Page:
I remember to have seen in Connecticut a regiment of militia drawn up for review, of which the battalion companies had adopted this rifle-dress of white linen with black straps and hats. A grenadier company had been selected of the tallest and finest men, and dressed at considerable expense in a handsome uniform of blue coats and scarlet under-dress. I first saw the regiment at the distance of half a mile; the grenadiers appeared small, and the rest of the regiment seemed grenadiers; the cause is obvious - the rifle-dress is loose, and the sleeves above the elbow loose like the ladies’ dresses of the present day, and the figure of course appears larger than if dressed in a coat with tight sleeves and body; besides which, opticians teach us that white objects always seem larger than objects of the same size, but of any other color.
J. T.” p. 18.

Longacre, James B., and Herring, James; “The National Portrait Gallery of Distinguished Americans.” Volume III. Henry Perkins, Philadelphia. 1836. [Google Books.]

By 1768, ads in the Va Gazette indicate that Virginians knew what a "hunting shirt" was, although correspondence in the Washington papers makes a strong case for this apparently Virginia born garment being fairly unknown outside of areas north of Pennsylvania. Incidentally, Pennsylvania broadsides from 1775 proclaim that "The Virginian back Woods Men have a very good Reason for their hunting shirts, for as they wear no Breeches, Decency requires that their upper Dress should be of this Form "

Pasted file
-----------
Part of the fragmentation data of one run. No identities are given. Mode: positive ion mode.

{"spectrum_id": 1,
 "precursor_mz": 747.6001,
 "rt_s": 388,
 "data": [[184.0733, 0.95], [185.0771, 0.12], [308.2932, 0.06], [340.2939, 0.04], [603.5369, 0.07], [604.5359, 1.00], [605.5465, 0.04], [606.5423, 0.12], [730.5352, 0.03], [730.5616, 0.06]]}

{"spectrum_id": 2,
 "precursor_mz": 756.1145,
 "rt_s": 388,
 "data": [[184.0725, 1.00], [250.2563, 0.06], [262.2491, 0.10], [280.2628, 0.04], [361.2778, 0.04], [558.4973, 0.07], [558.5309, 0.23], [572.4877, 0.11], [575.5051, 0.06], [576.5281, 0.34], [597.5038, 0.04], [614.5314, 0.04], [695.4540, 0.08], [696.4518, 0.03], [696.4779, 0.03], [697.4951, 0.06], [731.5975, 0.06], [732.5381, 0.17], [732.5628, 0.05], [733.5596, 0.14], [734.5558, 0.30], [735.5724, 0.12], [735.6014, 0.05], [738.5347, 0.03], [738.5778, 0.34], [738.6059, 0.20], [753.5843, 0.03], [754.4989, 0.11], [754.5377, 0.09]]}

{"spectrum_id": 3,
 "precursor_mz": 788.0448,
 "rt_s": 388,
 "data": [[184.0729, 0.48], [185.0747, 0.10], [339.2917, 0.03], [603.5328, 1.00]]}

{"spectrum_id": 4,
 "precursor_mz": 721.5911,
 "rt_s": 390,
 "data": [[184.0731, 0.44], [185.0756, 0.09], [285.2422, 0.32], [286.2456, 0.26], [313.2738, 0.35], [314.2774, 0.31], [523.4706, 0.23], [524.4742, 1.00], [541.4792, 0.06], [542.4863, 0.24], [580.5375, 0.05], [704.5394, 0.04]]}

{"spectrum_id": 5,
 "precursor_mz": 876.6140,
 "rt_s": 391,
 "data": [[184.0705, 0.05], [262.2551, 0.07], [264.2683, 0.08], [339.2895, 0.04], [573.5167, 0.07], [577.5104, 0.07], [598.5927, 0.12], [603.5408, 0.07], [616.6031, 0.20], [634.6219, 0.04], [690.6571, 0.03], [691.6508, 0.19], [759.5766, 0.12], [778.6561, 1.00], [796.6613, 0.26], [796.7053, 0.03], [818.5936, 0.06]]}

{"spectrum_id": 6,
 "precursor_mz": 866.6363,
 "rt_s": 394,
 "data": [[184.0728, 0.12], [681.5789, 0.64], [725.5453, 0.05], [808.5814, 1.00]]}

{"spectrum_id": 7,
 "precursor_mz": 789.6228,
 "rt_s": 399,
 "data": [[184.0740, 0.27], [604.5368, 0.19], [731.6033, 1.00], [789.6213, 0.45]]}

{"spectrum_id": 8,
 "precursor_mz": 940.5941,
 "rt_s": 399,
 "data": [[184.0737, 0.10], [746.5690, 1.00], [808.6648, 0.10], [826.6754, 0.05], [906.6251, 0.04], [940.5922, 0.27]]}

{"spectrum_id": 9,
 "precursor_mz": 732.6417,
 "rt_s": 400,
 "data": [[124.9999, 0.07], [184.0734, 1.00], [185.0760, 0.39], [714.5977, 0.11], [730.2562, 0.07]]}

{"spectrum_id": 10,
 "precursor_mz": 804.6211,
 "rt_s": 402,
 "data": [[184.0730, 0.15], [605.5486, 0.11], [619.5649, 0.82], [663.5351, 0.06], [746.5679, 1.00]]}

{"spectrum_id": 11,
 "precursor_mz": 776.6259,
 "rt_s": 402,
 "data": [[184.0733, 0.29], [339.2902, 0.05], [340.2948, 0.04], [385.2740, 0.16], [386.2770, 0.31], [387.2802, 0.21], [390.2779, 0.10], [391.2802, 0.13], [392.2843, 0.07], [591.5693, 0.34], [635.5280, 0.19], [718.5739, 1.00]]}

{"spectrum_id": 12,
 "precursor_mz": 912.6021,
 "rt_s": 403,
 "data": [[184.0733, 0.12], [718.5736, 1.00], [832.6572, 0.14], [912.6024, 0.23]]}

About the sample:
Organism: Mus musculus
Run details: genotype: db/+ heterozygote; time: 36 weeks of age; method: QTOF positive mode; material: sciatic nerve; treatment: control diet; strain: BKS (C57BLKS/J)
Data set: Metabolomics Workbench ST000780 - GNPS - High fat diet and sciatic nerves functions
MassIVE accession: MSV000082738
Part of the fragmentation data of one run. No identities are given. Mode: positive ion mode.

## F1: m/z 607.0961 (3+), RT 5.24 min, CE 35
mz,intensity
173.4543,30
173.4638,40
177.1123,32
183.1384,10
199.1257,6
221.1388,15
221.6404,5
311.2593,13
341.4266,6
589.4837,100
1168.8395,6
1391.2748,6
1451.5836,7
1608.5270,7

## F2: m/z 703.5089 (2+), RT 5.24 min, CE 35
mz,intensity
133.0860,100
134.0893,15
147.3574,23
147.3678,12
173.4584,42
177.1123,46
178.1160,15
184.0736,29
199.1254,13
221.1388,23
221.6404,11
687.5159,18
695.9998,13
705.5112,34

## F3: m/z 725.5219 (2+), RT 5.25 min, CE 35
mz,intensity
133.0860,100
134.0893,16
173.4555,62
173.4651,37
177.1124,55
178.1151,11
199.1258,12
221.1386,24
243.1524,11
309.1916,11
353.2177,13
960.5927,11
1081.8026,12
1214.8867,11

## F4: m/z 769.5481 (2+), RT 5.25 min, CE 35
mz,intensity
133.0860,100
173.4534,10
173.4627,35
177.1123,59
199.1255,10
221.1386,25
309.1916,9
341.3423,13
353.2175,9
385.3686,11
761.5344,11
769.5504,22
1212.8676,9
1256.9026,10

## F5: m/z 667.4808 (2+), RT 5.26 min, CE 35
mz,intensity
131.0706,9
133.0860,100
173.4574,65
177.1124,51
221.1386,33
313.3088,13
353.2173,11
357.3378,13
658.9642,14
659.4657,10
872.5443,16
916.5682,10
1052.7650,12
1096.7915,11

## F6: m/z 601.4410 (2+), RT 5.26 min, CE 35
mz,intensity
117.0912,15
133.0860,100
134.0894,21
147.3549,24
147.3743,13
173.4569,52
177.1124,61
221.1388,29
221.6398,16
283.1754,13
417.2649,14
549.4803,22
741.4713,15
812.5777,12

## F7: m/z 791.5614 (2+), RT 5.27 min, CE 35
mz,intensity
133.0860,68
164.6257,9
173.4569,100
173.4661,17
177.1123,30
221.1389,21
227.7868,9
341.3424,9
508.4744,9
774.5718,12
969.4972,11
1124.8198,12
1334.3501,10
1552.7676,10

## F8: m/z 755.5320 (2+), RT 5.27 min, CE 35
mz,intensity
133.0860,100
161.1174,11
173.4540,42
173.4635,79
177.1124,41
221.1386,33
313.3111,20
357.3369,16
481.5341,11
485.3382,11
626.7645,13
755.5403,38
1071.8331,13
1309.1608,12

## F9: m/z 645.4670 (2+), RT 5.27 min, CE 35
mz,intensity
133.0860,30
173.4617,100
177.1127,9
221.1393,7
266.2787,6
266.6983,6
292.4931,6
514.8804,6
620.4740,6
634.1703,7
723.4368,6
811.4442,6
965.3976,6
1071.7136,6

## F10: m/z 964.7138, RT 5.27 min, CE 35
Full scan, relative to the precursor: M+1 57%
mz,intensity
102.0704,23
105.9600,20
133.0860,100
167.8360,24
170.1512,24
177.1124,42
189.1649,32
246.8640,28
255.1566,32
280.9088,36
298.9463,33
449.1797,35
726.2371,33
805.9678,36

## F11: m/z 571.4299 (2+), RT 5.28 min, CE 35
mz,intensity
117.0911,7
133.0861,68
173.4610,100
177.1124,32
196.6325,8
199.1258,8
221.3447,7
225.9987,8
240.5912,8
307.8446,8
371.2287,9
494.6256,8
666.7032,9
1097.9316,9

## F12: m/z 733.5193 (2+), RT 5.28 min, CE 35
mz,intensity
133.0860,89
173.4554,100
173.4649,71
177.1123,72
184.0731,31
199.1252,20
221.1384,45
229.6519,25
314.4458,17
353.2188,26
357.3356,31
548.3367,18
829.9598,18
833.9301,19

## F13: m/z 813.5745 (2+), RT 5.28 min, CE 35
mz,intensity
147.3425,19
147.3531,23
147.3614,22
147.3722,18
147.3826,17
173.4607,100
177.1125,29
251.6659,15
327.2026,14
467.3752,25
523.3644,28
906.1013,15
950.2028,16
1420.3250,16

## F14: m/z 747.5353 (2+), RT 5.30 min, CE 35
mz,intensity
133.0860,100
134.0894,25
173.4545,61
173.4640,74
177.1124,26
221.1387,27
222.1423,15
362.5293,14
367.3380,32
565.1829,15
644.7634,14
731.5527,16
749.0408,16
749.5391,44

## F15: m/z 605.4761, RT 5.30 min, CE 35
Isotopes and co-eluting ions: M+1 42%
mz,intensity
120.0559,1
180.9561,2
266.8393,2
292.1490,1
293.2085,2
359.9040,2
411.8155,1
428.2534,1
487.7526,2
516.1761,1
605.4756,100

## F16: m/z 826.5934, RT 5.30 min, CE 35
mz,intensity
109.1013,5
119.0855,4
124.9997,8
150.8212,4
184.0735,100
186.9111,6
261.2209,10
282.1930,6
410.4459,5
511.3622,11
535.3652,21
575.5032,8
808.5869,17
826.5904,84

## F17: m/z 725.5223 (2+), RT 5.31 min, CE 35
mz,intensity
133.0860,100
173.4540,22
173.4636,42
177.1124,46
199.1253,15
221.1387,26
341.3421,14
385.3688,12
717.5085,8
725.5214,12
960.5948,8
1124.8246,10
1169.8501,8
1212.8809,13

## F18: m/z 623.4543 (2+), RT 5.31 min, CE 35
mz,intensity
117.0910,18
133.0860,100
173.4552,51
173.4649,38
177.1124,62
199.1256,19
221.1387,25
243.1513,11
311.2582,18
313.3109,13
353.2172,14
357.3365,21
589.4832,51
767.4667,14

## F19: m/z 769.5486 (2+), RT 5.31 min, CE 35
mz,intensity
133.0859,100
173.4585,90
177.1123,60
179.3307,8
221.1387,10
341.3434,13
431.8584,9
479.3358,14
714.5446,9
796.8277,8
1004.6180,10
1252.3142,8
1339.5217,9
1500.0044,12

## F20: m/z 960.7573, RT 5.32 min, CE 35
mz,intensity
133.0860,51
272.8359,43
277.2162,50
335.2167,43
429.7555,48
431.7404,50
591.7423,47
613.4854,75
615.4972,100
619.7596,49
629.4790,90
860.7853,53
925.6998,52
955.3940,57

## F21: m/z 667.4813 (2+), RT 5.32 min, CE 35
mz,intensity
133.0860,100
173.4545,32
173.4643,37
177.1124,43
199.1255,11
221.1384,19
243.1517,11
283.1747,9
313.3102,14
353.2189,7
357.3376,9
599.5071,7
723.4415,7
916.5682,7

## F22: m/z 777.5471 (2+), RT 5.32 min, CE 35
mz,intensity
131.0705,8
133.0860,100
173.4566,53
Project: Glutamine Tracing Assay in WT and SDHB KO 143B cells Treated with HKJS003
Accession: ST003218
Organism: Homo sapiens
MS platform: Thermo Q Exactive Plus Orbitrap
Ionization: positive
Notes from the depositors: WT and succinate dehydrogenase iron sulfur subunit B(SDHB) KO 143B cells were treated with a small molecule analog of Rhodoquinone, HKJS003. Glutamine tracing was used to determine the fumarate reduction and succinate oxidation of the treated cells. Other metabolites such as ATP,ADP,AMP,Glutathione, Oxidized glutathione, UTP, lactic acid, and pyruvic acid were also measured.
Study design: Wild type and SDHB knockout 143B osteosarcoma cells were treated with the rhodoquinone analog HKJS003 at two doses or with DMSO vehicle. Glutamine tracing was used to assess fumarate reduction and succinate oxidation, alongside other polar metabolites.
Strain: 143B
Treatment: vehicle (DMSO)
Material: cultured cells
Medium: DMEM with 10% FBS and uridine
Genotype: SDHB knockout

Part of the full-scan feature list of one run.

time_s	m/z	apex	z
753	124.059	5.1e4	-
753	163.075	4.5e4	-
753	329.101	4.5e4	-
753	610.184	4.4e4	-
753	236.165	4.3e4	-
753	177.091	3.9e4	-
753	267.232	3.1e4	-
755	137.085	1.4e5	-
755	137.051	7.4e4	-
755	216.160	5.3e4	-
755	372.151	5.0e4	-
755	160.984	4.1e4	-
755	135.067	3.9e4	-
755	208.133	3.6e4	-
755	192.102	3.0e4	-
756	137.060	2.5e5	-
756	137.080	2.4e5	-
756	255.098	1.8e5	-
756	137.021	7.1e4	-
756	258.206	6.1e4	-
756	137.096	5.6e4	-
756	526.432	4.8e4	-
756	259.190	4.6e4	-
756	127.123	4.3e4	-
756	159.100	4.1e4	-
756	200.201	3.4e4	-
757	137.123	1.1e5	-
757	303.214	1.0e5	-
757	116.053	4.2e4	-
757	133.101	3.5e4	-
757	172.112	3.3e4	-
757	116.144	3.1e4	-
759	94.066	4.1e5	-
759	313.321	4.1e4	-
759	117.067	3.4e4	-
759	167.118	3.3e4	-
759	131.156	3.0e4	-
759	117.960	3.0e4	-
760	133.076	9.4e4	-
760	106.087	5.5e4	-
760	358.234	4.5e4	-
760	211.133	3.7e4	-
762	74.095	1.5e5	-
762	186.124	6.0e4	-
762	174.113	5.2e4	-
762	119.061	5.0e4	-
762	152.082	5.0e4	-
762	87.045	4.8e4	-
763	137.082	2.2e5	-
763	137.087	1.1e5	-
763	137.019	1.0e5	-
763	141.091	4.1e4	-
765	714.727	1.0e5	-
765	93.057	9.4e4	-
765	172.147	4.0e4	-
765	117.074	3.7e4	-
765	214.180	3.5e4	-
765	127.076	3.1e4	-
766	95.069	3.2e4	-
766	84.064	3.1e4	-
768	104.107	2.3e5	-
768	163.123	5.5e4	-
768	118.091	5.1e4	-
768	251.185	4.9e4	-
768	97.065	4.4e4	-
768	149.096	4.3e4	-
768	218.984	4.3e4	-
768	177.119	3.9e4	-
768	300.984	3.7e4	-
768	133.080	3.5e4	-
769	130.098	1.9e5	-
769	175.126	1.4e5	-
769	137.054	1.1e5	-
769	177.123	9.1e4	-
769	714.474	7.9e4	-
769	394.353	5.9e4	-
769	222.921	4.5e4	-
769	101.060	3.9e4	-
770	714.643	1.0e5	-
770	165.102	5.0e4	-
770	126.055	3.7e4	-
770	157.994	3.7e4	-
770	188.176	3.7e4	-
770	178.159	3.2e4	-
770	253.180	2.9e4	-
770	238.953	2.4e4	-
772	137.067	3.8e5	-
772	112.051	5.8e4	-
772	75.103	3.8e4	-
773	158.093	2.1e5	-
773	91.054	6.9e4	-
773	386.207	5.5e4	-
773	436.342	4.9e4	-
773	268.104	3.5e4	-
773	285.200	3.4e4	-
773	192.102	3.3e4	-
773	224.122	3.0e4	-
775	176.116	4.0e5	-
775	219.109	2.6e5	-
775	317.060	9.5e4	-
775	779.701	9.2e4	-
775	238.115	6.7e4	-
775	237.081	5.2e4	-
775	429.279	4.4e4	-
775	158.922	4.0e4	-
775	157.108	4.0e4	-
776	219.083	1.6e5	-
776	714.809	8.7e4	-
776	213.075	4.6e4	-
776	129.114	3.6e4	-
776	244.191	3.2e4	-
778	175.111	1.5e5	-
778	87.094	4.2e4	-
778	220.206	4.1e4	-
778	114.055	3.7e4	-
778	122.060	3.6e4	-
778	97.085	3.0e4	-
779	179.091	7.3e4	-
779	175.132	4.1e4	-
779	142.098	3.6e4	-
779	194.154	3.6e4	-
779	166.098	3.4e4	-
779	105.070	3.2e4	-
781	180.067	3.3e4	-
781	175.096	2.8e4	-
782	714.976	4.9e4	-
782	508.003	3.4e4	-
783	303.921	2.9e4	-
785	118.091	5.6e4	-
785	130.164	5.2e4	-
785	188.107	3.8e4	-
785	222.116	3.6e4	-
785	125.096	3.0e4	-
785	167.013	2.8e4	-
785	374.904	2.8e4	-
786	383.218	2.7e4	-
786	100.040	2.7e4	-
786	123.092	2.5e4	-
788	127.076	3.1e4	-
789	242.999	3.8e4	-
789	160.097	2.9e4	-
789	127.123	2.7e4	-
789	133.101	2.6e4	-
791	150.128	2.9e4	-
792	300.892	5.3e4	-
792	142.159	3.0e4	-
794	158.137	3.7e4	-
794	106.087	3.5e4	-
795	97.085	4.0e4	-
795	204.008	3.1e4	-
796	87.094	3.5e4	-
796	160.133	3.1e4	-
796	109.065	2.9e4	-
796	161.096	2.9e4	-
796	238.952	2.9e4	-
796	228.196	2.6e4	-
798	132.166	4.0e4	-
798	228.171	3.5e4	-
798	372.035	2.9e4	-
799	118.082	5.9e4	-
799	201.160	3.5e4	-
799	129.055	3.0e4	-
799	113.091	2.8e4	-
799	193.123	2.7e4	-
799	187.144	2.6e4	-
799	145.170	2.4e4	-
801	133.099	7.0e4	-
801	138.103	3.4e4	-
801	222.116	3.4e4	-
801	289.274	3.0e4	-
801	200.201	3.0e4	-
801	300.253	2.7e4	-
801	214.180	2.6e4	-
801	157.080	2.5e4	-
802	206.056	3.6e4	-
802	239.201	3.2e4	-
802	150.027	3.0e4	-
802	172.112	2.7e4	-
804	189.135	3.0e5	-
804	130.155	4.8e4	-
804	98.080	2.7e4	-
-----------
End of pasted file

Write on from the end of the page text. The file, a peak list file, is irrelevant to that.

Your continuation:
Portrait of Captain Samuel Blodget in Rifle Dress

As with anything else, step #1 is to do your homework first to ensure that such is the *right* (or appropriate) garment for your who/what/when/why- for our purposes (Western Va ca 1768-1783) we have that nailed down as a fairly common garment (the image is Blodgett in Rifle Dress by Trumball, at the VMFA).

For a legit RevWar period hunting shirt pattern in a low priced book see Sketchbook '76 by Robert L. Klinger (also patterned in Katcher's excellent Uniforms of the Continental army):

Further info on this particular shirt can be found here: